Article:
Duty of care and mental health
Mental health professionals have a duty of care to provide patients with a reasonable standard of care. They must diagnose the patient appropriately and provide the patient with appropriate treatment and supervision.
To provide reasonable care, it is essential that the mental health professional obtains a psychiatric history from the patient. If the family is involved, their perspective should be listened to and valued as part of this process – as they know the patient the best.
However, this step is often being overlooked by mental health professionals and as a result lives are being lost.
As a medical negligence solicitor, I unfortunately keep seeing cases where a patient has harmed someone else or attempted suicide because they were released from hospital without adequate treatment.
Heartbreakingly, it is all too often that the patients’ families had told the hospital that they did not believe their loved one was ready to be sent home, but the hospital sent them home anyway. Although the family pleaded for their loved one to be kept in hospital their concerns were not taken seriously. If mental health professionals had listened to the families when determining their loved one’s treatment needs many suicides, injuries, and crimes could have been avoided.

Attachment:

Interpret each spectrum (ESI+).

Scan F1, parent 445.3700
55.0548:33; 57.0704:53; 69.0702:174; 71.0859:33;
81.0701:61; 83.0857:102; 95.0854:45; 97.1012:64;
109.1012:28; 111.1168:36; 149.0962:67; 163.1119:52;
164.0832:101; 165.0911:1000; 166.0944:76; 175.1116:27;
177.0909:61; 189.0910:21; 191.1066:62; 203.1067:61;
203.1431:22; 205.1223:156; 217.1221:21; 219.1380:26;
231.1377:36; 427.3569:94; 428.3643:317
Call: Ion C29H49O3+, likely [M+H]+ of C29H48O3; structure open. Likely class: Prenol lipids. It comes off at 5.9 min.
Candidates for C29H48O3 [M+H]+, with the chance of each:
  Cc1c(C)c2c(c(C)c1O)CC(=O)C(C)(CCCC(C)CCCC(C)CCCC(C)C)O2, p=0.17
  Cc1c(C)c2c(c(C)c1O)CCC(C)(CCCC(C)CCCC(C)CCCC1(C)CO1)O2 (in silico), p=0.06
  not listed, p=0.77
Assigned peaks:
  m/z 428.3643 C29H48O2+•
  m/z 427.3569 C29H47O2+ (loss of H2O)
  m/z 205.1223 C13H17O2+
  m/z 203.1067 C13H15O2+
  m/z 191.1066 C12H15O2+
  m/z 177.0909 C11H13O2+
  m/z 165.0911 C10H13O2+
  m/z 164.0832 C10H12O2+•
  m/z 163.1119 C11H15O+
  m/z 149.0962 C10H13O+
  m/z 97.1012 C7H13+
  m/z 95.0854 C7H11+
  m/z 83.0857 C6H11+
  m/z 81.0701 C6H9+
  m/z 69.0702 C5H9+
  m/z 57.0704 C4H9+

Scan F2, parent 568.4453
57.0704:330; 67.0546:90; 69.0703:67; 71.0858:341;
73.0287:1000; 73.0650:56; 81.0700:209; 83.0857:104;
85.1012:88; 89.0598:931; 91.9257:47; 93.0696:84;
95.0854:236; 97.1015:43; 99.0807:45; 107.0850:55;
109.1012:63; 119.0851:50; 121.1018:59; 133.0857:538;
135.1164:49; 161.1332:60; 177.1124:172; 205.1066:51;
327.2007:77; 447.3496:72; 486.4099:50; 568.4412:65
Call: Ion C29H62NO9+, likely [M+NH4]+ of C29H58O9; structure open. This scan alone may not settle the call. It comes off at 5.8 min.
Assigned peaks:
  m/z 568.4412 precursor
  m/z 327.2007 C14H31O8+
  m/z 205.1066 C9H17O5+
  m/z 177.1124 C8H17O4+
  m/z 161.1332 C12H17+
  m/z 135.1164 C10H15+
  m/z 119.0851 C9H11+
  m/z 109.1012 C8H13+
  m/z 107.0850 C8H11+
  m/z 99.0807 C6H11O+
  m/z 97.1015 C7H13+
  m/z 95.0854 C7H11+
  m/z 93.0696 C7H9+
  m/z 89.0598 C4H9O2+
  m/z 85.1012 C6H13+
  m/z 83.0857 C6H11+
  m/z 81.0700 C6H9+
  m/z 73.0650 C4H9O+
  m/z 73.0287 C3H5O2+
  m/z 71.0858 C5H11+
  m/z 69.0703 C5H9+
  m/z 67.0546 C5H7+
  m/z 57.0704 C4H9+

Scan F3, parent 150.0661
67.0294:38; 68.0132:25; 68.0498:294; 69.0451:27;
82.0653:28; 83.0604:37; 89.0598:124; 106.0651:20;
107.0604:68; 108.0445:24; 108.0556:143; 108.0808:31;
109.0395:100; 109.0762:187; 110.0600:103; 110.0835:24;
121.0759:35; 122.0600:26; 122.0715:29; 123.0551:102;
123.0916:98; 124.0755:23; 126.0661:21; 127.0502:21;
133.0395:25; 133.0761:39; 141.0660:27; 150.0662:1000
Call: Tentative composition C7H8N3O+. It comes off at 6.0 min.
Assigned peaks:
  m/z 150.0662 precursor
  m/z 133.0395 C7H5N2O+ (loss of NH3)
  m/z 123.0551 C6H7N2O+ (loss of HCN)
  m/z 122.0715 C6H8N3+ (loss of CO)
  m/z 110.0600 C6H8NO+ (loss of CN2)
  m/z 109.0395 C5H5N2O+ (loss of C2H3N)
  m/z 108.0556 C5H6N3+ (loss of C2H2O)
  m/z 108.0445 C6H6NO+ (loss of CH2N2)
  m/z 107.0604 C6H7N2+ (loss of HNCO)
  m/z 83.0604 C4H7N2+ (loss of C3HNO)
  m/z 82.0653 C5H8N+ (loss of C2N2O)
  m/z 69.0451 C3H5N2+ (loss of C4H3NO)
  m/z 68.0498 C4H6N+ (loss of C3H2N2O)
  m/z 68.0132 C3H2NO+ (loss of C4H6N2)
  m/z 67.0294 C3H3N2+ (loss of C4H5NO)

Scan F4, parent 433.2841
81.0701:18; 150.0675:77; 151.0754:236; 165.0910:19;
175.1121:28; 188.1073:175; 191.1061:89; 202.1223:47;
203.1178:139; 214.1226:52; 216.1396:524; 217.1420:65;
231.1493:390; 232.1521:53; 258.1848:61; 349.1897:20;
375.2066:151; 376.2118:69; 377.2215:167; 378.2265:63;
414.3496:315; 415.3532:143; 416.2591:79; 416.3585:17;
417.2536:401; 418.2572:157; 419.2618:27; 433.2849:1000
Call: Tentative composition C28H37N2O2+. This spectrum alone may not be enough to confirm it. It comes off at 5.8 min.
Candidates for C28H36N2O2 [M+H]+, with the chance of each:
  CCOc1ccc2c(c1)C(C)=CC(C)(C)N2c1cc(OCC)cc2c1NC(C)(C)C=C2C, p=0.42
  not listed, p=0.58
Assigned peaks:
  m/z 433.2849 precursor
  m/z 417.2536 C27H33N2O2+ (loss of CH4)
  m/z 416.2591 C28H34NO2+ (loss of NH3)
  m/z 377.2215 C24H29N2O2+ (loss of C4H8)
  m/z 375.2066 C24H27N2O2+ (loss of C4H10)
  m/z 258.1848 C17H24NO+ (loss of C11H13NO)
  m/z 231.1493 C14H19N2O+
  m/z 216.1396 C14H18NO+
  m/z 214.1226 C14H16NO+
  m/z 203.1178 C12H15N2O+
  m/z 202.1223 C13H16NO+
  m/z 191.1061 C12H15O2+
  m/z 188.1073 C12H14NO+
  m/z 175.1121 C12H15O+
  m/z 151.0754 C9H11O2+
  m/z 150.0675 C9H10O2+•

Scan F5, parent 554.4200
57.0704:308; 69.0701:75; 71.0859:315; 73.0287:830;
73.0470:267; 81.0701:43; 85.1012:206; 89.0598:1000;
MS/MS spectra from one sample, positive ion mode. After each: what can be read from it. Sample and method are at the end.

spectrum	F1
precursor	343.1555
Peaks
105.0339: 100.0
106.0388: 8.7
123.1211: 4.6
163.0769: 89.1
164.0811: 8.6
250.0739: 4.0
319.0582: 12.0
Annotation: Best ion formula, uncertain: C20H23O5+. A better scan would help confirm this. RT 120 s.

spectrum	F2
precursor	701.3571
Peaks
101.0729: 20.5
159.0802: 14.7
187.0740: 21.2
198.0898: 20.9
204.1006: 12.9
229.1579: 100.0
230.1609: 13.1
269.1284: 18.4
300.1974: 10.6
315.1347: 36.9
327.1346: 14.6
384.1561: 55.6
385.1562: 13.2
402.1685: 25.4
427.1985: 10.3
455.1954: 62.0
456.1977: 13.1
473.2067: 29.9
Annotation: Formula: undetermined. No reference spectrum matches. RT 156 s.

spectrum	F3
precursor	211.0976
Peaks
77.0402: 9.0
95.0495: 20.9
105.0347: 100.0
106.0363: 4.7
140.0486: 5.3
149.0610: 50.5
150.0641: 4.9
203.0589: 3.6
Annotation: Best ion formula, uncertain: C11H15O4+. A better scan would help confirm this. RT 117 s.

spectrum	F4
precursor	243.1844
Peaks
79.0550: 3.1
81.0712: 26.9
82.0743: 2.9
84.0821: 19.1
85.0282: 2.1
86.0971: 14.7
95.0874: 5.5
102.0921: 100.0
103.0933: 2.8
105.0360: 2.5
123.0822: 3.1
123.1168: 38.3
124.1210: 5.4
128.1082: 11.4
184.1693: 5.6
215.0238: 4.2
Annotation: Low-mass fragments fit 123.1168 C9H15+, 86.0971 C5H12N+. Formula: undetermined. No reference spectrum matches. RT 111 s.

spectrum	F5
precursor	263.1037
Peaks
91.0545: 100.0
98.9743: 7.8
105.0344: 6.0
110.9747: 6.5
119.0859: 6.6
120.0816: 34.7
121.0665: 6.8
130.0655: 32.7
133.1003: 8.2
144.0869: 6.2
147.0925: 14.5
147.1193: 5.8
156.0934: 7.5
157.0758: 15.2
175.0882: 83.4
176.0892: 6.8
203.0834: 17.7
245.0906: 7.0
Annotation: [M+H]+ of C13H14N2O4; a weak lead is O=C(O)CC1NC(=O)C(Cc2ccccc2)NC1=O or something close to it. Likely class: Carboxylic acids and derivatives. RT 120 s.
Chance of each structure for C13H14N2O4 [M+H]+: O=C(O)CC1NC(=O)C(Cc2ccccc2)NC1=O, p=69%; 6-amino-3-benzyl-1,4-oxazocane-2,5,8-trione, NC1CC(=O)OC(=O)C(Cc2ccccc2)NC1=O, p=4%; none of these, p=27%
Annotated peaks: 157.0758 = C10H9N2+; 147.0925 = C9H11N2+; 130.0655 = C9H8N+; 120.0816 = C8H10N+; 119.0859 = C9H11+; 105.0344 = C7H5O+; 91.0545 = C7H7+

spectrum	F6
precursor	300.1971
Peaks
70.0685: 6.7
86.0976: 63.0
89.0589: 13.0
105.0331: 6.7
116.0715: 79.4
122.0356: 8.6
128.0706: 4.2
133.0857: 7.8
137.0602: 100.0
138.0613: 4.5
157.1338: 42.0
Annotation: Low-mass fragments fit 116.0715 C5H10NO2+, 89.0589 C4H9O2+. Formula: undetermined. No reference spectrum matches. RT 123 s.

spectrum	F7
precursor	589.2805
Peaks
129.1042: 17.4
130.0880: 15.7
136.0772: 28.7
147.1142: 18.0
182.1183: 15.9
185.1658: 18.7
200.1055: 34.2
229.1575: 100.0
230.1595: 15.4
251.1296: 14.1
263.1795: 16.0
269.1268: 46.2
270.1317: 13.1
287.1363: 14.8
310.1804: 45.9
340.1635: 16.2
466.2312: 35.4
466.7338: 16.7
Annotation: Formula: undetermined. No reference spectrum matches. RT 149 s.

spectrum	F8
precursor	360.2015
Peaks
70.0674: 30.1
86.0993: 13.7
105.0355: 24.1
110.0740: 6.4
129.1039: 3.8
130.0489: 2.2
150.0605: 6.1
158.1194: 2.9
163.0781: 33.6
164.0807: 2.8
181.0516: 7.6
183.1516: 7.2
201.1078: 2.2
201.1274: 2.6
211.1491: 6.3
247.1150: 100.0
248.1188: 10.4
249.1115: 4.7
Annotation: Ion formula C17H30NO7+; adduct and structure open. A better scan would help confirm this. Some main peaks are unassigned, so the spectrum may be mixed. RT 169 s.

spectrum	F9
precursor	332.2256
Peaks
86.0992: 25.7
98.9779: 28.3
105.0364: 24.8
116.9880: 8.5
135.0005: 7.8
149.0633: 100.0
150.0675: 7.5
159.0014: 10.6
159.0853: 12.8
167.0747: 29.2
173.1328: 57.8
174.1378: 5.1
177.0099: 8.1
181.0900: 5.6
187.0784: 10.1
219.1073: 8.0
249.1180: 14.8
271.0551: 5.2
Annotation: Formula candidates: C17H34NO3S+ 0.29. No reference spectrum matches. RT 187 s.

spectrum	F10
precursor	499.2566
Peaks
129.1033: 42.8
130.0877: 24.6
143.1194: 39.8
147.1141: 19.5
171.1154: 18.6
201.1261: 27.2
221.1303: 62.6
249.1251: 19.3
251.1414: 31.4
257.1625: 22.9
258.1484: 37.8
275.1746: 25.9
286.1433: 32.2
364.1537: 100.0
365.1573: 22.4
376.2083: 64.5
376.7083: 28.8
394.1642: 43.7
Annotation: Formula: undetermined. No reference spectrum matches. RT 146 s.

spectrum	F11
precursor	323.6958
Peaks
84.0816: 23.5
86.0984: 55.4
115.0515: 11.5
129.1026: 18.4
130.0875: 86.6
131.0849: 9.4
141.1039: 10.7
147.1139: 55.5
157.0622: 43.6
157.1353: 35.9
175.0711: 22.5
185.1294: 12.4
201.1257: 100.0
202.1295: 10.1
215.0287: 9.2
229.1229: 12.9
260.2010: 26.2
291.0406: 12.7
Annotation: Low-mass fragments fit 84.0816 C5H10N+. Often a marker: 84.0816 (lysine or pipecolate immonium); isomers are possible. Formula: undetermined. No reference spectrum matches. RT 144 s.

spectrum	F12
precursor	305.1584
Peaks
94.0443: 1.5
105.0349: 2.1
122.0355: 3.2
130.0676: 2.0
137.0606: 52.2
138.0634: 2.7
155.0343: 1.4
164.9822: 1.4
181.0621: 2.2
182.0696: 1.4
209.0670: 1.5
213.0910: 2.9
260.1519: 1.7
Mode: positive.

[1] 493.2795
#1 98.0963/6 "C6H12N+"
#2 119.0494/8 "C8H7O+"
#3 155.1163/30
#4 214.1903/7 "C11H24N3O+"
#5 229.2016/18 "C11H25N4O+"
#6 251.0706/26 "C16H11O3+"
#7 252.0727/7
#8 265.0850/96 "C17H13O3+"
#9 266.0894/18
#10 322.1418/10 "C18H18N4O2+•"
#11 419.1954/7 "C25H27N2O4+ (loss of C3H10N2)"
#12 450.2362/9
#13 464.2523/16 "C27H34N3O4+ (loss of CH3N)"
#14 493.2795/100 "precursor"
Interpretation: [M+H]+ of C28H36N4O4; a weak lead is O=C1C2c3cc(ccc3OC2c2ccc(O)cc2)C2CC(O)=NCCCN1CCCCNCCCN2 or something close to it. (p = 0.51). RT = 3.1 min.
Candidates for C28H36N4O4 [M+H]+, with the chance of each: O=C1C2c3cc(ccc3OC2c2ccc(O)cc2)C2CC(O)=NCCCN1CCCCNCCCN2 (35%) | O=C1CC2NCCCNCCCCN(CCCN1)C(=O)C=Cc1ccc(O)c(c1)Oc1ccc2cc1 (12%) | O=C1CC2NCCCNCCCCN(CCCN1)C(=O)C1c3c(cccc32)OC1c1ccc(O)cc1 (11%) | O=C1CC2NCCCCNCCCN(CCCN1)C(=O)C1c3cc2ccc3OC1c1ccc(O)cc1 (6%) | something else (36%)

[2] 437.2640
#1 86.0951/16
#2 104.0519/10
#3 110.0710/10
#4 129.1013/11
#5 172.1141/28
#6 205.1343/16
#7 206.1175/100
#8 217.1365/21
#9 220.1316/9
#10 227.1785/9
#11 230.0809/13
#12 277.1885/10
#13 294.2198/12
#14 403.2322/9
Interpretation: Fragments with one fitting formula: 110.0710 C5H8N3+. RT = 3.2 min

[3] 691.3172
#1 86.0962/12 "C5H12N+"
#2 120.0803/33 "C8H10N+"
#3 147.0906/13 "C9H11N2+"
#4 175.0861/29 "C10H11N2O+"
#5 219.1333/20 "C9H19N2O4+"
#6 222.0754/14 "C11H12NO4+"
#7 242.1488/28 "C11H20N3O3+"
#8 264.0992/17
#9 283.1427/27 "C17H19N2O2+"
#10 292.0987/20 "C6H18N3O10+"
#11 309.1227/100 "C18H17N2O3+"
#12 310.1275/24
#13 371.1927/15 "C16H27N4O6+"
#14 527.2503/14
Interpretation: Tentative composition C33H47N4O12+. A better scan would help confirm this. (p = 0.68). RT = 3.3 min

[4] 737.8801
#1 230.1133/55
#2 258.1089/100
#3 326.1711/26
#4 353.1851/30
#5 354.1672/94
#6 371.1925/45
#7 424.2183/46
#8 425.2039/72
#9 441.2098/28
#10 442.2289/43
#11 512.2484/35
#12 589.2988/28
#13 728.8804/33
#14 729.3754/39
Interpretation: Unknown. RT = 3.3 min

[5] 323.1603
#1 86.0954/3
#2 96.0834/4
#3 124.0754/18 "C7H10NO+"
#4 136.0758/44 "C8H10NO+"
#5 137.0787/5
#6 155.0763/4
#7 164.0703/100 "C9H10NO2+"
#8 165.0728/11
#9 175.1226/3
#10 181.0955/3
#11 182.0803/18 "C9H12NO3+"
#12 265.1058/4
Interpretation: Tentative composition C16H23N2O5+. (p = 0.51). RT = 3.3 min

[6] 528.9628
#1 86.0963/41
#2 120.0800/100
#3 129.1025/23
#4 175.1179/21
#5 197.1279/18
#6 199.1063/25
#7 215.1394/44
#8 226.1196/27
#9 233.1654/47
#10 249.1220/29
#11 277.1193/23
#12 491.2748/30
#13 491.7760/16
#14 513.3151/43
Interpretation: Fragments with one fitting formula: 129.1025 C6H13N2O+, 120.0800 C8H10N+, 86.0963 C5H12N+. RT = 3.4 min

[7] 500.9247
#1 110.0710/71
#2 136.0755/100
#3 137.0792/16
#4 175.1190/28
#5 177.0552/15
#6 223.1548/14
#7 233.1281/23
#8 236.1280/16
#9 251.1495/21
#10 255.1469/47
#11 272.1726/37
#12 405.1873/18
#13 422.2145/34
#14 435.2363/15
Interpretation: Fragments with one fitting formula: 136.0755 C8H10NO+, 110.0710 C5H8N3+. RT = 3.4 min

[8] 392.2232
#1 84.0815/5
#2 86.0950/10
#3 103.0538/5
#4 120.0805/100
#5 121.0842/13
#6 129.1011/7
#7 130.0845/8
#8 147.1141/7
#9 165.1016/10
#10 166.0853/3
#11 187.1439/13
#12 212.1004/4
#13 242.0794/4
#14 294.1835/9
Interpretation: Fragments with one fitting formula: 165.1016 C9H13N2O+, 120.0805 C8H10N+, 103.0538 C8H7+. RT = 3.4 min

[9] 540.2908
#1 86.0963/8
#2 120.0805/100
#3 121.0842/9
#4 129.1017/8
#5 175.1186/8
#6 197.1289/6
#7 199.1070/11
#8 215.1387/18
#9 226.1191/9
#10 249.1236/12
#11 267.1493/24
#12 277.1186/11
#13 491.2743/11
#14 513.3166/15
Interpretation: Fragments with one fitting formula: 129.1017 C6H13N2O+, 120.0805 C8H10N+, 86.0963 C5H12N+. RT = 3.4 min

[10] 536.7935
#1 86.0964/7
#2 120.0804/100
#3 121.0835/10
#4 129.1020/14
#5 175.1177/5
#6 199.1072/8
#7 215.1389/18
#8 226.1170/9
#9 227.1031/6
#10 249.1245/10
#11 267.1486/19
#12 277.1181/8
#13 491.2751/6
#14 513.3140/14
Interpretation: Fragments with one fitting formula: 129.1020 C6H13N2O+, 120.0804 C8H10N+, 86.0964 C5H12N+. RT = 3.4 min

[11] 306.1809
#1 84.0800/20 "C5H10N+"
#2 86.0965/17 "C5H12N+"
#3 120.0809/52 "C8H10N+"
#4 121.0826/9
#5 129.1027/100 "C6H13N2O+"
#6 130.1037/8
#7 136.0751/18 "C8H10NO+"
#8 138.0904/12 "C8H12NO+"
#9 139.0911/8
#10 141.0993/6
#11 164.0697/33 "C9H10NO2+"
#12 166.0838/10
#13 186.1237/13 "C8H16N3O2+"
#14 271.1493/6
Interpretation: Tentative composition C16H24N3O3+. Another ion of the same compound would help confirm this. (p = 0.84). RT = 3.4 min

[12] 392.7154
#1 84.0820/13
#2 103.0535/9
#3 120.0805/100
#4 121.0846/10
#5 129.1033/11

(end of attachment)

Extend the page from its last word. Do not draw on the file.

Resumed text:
In these difficult times, if hospitals don’t focus on person-centred and family-inclusive care, we risk a cascade of tragedies that do not need to occur.
This opinion piece was originally published in Lawyers Weekly ‘Mental health implications from COVID-19 cannot be ignored‘.
Mental health support services
If you or a loved one are struggling to cope or are concerned about mental health issues, know that you are not alone. If you are not in immediate danger, the first step is seeing your doctor to discuss your symptoms. Your doctor will be able to assess whether you require a mental health care plan.
A mental health care plan will entitle you to up to ten individual and ten group appointments with a psychologist, social worker or occupational therapist.
There are also a number of mental health support services available that specialise in providing crisis support, therapy or counselling, these include:
- For 24/7 Crisis Support you can call Lifeline on 13 11 14
- For counselling and support, call Beyond Blue on 1300 224 636
__- If you feel that you are in immediate danger, we recommend calling 000 or going to hospital - and if possible, taking a family member or someone that you trust to advocate for your care. __
Mental health negligence claims
If a facility where a health worker hasn’t provided adequate treatment for you or a loved one, there may be legal avenues available to you. Our expert medical negligence lawyers can advise you on your legal rights and guide you through the claims process. Find out if you have a mental health negligence compensation claim by contacting Shine Lawyers for an obligation-free and confidential discussion regarding your options.
Written by Daniel Opare. Last modified: September 25, 2020.